There are a lot of people who resent having to buy health insurance under Obamacare. Presumably their only weakness is Kryptonite. Then there are those who desire Obamacare coverage but have been forced out of the program and into plans for low-income people. They now face difficult choices because a growing number of doctors won't accept them as patients. ... It's one of the lesser-known aspects of the federal Affordable Care Act that anyone whose income drops below a certain level will be automatically shifted to Medicaid — or Medi-Cal in California. (David Lazarus, 11/24)

The Wall Street Journal: Poll: Ebola Was a Bigger Story Than the Midterms
If you have any doubts on how concerned Americans became about the small number of Ebola cases in the U.S., check out this chart. When the Kaiser Family Foundation surveyed the public for our Kaiser Health News Index, we found that the public followed Ebola in the U.S. more closely than any other story over the past month–and much more closely than the midterm elections. (Drew Altman, 11/24)

The Journal of the American Medical Association: Modern Drug Development: Which Patients Should Come First?
The goal of drug development is to expeditiously bring safe, effective medications to the patients who need them most. In parallel with the traditional phases of drug testing, drug manufacturers must choose the patient populations and the indications for which drugs will first be studied. Historically, novel agents ordinarily have been introduced in patients with advanced disease states. ... Recent trials in cardiovascular and cancer medicine, however, have challenged this approach; many novel drugs now seek to establish safety and efficacy in early disease settings. The shift in initial target population raises questions regarding optimal protocol. (Dr. Muthiah Vaduganathan and Dr. Vinay Prasad, 11/24)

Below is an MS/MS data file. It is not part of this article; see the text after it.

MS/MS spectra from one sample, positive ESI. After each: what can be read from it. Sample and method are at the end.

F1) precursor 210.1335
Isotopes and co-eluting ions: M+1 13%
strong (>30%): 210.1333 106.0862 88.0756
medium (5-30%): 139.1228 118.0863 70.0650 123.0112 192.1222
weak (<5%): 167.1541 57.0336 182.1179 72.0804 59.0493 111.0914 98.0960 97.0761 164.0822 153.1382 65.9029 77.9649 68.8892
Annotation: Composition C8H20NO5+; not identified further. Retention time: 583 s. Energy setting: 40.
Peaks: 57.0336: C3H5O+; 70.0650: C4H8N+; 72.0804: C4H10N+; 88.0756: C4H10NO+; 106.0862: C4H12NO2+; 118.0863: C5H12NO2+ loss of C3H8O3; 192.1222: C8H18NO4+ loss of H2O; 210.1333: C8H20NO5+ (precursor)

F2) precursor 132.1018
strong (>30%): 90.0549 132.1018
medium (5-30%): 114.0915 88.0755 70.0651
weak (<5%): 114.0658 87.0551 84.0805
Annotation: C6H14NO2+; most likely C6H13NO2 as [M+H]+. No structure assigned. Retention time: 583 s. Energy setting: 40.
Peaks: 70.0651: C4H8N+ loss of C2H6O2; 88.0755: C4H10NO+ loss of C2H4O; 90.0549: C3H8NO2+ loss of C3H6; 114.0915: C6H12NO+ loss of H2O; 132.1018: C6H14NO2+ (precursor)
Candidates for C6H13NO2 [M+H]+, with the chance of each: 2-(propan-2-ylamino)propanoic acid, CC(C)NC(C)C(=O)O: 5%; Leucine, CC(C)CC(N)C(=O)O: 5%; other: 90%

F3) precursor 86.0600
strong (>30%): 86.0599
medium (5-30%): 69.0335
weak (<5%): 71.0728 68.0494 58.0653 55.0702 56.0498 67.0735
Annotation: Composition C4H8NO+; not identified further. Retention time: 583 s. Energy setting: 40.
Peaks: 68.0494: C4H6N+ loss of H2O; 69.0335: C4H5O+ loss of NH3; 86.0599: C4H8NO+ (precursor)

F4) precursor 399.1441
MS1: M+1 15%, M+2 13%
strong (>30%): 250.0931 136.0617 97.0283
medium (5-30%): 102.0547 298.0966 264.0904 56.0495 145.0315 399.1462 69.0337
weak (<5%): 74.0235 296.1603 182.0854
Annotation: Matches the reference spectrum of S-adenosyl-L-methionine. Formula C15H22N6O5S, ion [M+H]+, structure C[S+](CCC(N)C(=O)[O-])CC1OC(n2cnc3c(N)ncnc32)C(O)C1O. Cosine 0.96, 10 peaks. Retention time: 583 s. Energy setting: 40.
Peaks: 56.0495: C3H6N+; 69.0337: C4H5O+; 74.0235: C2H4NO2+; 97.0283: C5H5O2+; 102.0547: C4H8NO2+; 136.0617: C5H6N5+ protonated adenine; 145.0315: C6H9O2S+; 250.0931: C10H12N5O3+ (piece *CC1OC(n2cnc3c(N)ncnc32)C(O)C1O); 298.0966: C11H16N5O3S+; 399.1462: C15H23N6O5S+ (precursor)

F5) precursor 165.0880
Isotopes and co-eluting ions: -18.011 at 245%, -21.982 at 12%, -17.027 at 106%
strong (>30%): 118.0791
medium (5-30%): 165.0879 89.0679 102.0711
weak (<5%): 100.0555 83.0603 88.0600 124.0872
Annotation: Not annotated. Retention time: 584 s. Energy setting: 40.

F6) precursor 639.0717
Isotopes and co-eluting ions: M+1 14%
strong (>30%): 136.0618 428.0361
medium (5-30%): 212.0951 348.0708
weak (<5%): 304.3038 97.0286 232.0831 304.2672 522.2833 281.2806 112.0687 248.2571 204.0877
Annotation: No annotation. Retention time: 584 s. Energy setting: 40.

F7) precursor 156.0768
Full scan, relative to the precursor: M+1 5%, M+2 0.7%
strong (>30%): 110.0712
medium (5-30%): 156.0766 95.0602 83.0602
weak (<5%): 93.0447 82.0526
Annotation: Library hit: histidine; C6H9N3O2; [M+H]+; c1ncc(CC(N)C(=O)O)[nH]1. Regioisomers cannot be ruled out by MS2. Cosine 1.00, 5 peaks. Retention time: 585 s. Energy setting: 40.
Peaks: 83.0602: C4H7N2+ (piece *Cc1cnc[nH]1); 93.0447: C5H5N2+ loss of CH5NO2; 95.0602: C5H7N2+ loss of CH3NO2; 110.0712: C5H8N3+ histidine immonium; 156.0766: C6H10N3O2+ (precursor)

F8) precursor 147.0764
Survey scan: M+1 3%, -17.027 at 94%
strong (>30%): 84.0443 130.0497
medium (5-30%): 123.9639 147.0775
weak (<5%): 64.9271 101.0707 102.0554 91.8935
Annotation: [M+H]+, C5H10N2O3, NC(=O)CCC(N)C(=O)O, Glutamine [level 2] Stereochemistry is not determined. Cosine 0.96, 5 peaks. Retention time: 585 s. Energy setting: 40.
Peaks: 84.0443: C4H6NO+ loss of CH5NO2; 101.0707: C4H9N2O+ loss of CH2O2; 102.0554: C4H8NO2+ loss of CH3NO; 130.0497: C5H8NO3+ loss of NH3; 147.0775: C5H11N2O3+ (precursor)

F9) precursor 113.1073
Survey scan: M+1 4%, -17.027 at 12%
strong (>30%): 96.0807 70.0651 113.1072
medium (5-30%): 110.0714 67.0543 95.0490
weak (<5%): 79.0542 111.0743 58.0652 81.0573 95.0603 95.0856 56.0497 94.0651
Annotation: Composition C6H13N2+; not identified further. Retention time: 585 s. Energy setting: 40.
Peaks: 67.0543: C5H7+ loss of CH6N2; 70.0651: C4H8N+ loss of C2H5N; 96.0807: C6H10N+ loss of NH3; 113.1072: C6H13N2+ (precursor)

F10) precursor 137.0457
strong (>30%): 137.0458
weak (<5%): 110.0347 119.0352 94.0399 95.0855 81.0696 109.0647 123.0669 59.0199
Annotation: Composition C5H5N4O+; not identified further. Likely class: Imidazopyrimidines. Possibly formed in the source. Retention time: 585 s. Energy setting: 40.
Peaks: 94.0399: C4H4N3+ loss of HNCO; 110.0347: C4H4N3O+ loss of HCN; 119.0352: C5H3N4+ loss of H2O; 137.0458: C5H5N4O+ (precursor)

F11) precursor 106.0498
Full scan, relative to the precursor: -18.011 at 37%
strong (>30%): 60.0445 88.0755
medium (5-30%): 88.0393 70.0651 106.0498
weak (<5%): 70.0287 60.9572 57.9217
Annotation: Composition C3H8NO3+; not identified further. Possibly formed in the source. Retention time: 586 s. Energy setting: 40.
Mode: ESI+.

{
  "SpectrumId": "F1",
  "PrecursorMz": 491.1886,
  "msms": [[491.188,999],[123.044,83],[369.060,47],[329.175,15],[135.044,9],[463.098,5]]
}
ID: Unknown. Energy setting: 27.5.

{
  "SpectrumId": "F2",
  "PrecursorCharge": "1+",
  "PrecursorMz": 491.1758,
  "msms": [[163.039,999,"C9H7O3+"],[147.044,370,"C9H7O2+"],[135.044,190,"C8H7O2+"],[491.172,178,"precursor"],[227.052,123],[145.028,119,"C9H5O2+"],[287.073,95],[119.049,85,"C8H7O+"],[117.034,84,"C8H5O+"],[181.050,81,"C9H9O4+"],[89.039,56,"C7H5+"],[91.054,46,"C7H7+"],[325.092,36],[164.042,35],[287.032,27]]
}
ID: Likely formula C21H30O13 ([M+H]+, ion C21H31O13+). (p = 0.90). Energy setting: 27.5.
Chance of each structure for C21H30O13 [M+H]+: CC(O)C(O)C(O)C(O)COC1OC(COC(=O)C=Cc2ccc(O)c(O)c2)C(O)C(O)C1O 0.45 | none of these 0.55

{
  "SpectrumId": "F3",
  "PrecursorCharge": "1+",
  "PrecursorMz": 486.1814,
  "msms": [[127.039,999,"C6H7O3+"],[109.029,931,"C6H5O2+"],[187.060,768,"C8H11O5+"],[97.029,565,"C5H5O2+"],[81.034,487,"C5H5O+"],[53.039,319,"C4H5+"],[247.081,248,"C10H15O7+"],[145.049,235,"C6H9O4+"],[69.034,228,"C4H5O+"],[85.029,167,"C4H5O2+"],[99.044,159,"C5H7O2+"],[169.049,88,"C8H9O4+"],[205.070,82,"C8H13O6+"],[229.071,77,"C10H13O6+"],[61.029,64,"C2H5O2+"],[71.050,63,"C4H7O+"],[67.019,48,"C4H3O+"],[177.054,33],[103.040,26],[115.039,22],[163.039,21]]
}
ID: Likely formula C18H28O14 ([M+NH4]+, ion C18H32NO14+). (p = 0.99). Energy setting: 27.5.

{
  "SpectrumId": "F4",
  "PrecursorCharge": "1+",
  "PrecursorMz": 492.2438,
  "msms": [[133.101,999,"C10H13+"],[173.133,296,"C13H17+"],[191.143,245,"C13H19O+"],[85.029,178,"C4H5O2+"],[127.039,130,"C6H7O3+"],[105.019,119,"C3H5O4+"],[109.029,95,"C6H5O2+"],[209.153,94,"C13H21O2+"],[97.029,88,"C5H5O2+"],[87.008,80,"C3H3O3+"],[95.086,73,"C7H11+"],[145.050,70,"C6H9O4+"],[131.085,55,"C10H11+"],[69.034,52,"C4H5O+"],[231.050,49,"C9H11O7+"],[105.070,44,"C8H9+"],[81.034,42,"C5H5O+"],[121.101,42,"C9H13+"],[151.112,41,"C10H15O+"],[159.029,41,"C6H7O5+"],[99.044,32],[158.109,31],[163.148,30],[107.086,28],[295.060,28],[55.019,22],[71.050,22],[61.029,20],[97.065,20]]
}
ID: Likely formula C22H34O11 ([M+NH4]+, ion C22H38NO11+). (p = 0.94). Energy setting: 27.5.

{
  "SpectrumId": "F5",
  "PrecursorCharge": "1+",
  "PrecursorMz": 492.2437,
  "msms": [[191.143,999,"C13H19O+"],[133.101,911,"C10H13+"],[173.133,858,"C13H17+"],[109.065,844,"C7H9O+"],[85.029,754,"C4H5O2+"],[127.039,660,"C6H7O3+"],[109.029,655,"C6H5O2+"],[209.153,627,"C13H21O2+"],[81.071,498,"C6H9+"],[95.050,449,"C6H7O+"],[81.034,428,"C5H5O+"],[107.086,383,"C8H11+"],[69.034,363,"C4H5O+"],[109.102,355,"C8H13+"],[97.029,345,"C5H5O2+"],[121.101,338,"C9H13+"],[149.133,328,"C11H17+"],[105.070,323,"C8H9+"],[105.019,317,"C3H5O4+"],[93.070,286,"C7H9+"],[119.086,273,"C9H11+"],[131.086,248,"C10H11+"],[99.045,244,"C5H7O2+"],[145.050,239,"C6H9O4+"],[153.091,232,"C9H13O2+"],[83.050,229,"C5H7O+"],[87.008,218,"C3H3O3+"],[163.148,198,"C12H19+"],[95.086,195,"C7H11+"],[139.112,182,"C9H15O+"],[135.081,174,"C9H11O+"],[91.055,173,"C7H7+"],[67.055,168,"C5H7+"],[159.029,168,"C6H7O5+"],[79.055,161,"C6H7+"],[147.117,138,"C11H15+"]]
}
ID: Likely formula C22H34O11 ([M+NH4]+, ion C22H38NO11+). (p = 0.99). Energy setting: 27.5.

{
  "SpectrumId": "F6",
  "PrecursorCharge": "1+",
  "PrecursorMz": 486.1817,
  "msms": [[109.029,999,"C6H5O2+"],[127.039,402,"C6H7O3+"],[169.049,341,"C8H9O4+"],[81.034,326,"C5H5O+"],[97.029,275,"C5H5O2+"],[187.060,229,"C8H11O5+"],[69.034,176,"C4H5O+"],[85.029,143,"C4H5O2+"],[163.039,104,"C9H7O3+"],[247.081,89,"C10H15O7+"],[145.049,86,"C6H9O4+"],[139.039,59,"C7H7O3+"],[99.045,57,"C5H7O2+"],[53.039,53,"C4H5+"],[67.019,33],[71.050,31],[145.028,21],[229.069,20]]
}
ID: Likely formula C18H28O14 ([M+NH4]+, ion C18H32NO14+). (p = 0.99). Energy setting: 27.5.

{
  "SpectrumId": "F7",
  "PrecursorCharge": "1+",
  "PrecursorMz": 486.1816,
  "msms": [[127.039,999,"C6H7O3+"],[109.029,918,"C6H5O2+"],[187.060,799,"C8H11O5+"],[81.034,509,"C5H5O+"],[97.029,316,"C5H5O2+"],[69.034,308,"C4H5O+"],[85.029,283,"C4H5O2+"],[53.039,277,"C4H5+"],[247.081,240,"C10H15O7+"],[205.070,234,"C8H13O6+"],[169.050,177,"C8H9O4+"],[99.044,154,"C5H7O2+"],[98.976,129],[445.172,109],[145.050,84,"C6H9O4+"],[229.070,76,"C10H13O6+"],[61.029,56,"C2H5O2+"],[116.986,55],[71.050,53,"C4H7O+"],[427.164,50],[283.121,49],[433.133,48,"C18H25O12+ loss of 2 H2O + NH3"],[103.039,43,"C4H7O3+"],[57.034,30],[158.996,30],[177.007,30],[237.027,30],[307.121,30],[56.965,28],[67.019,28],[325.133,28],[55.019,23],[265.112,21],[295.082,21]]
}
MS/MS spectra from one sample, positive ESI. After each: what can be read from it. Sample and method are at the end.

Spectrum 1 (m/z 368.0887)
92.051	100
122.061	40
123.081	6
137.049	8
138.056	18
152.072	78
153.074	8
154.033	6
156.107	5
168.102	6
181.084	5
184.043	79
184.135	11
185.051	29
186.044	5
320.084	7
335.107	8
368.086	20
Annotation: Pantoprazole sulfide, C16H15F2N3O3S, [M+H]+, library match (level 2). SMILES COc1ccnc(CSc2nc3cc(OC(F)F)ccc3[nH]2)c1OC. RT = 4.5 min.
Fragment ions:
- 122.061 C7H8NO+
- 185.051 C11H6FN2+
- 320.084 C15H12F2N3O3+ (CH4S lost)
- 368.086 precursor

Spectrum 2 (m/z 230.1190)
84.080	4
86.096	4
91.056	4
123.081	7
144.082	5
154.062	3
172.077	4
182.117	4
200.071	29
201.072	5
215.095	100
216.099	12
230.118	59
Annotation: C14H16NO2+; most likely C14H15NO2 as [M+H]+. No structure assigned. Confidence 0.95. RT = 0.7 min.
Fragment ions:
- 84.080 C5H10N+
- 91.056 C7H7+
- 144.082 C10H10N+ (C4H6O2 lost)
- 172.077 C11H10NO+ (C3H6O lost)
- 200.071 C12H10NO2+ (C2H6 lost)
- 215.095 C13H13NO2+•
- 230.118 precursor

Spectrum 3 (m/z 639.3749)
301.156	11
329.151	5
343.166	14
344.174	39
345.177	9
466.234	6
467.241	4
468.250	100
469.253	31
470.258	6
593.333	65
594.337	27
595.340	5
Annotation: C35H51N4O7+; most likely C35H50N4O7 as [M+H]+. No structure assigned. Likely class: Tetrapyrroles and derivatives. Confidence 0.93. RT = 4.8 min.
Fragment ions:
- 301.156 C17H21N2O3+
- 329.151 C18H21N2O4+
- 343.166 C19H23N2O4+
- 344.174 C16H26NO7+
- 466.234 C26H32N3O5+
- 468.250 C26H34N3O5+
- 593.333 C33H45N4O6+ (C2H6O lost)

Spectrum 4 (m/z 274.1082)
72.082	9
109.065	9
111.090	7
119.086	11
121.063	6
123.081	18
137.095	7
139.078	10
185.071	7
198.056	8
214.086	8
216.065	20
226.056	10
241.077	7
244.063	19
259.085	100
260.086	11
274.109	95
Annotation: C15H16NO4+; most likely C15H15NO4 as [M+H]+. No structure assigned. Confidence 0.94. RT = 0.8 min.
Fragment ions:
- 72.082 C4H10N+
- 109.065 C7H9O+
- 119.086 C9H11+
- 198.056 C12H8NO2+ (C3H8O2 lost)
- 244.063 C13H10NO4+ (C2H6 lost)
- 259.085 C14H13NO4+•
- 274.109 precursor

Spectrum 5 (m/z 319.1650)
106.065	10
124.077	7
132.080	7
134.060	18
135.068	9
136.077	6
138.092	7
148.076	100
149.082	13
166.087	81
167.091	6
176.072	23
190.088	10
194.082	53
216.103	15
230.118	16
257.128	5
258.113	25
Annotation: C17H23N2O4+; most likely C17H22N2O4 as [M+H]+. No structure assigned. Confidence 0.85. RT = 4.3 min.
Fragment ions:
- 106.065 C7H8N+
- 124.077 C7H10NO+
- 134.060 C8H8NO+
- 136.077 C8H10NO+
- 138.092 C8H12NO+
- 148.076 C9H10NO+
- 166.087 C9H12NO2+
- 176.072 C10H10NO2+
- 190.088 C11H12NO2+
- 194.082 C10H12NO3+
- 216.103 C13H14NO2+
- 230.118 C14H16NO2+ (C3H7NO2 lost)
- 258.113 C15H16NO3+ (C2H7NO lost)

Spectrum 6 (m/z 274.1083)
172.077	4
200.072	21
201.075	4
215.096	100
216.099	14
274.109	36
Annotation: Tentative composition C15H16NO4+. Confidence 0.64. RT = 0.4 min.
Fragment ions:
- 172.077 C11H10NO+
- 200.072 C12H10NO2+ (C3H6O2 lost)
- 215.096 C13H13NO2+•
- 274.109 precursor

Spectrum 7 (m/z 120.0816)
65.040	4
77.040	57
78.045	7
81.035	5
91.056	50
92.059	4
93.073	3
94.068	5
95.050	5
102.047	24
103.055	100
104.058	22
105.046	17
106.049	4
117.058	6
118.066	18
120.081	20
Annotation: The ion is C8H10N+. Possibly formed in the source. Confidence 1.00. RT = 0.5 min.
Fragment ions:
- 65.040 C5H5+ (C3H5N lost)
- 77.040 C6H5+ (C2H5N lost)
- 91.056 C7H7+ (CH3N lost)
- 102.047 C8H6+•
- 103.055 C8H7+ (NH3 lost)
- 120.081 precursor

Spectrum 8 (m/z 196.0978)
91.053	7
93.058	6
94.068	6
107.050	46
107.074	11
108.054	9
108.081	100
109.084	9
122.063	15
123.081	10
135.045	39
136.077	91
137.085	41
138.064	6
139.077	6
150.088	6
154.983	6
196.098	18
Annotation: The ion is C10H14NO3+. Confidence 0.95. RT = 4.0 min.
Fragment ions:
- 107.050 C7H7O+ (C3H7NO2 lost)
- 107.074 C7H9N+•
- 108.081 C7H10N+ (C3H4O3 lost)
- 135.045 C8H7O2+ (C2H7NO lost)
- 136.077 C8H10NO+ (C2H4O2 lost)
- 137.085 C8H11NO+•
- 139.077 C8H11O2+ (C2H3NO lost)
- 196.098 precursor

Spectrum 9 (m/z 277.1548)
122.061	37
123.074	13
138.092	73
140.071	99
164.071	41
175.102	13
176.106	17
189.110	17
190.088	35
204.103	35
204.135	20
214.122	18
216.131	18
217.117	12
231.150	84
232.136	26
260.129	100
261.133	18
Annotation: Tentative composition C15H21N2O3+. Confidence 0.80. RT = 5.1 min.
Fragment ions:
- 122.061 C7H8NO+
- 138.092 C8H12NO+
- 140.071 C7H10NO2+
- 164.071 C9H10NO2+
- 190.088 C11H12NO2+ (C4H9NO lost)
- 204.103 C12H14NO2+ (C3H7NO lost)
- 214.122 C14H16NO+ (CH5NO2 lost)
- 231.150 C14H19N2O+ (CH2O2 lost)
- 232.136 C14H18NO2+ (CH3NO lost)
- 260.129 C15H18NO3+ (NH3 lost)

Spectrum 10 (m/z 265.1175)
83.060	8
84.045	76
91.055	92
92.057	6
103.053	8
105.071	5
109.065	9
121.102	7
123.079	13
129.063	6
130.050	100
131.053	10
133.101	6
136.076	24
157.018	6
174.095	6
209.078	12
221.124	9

The Philadelphia Daily News: Mental Health A Monumental Prison Problem
America just can't get it right when it comes to mental illness. Decades ago, we shut down most of the country's psychiatric hospitals because they had become locked, Dickensian wards of cruelty and neglect for those with acute depression, schizophrenia, bipolar disorder and other conditions. ... Instead, we declared, America would provide treatment in the community, rendered with the compassion, dignity and humanity that had been lacking in our psychiatric houses of horror. The intentions were good. The execution has been a travesty. (Ronnie Polaneczky, 11/24)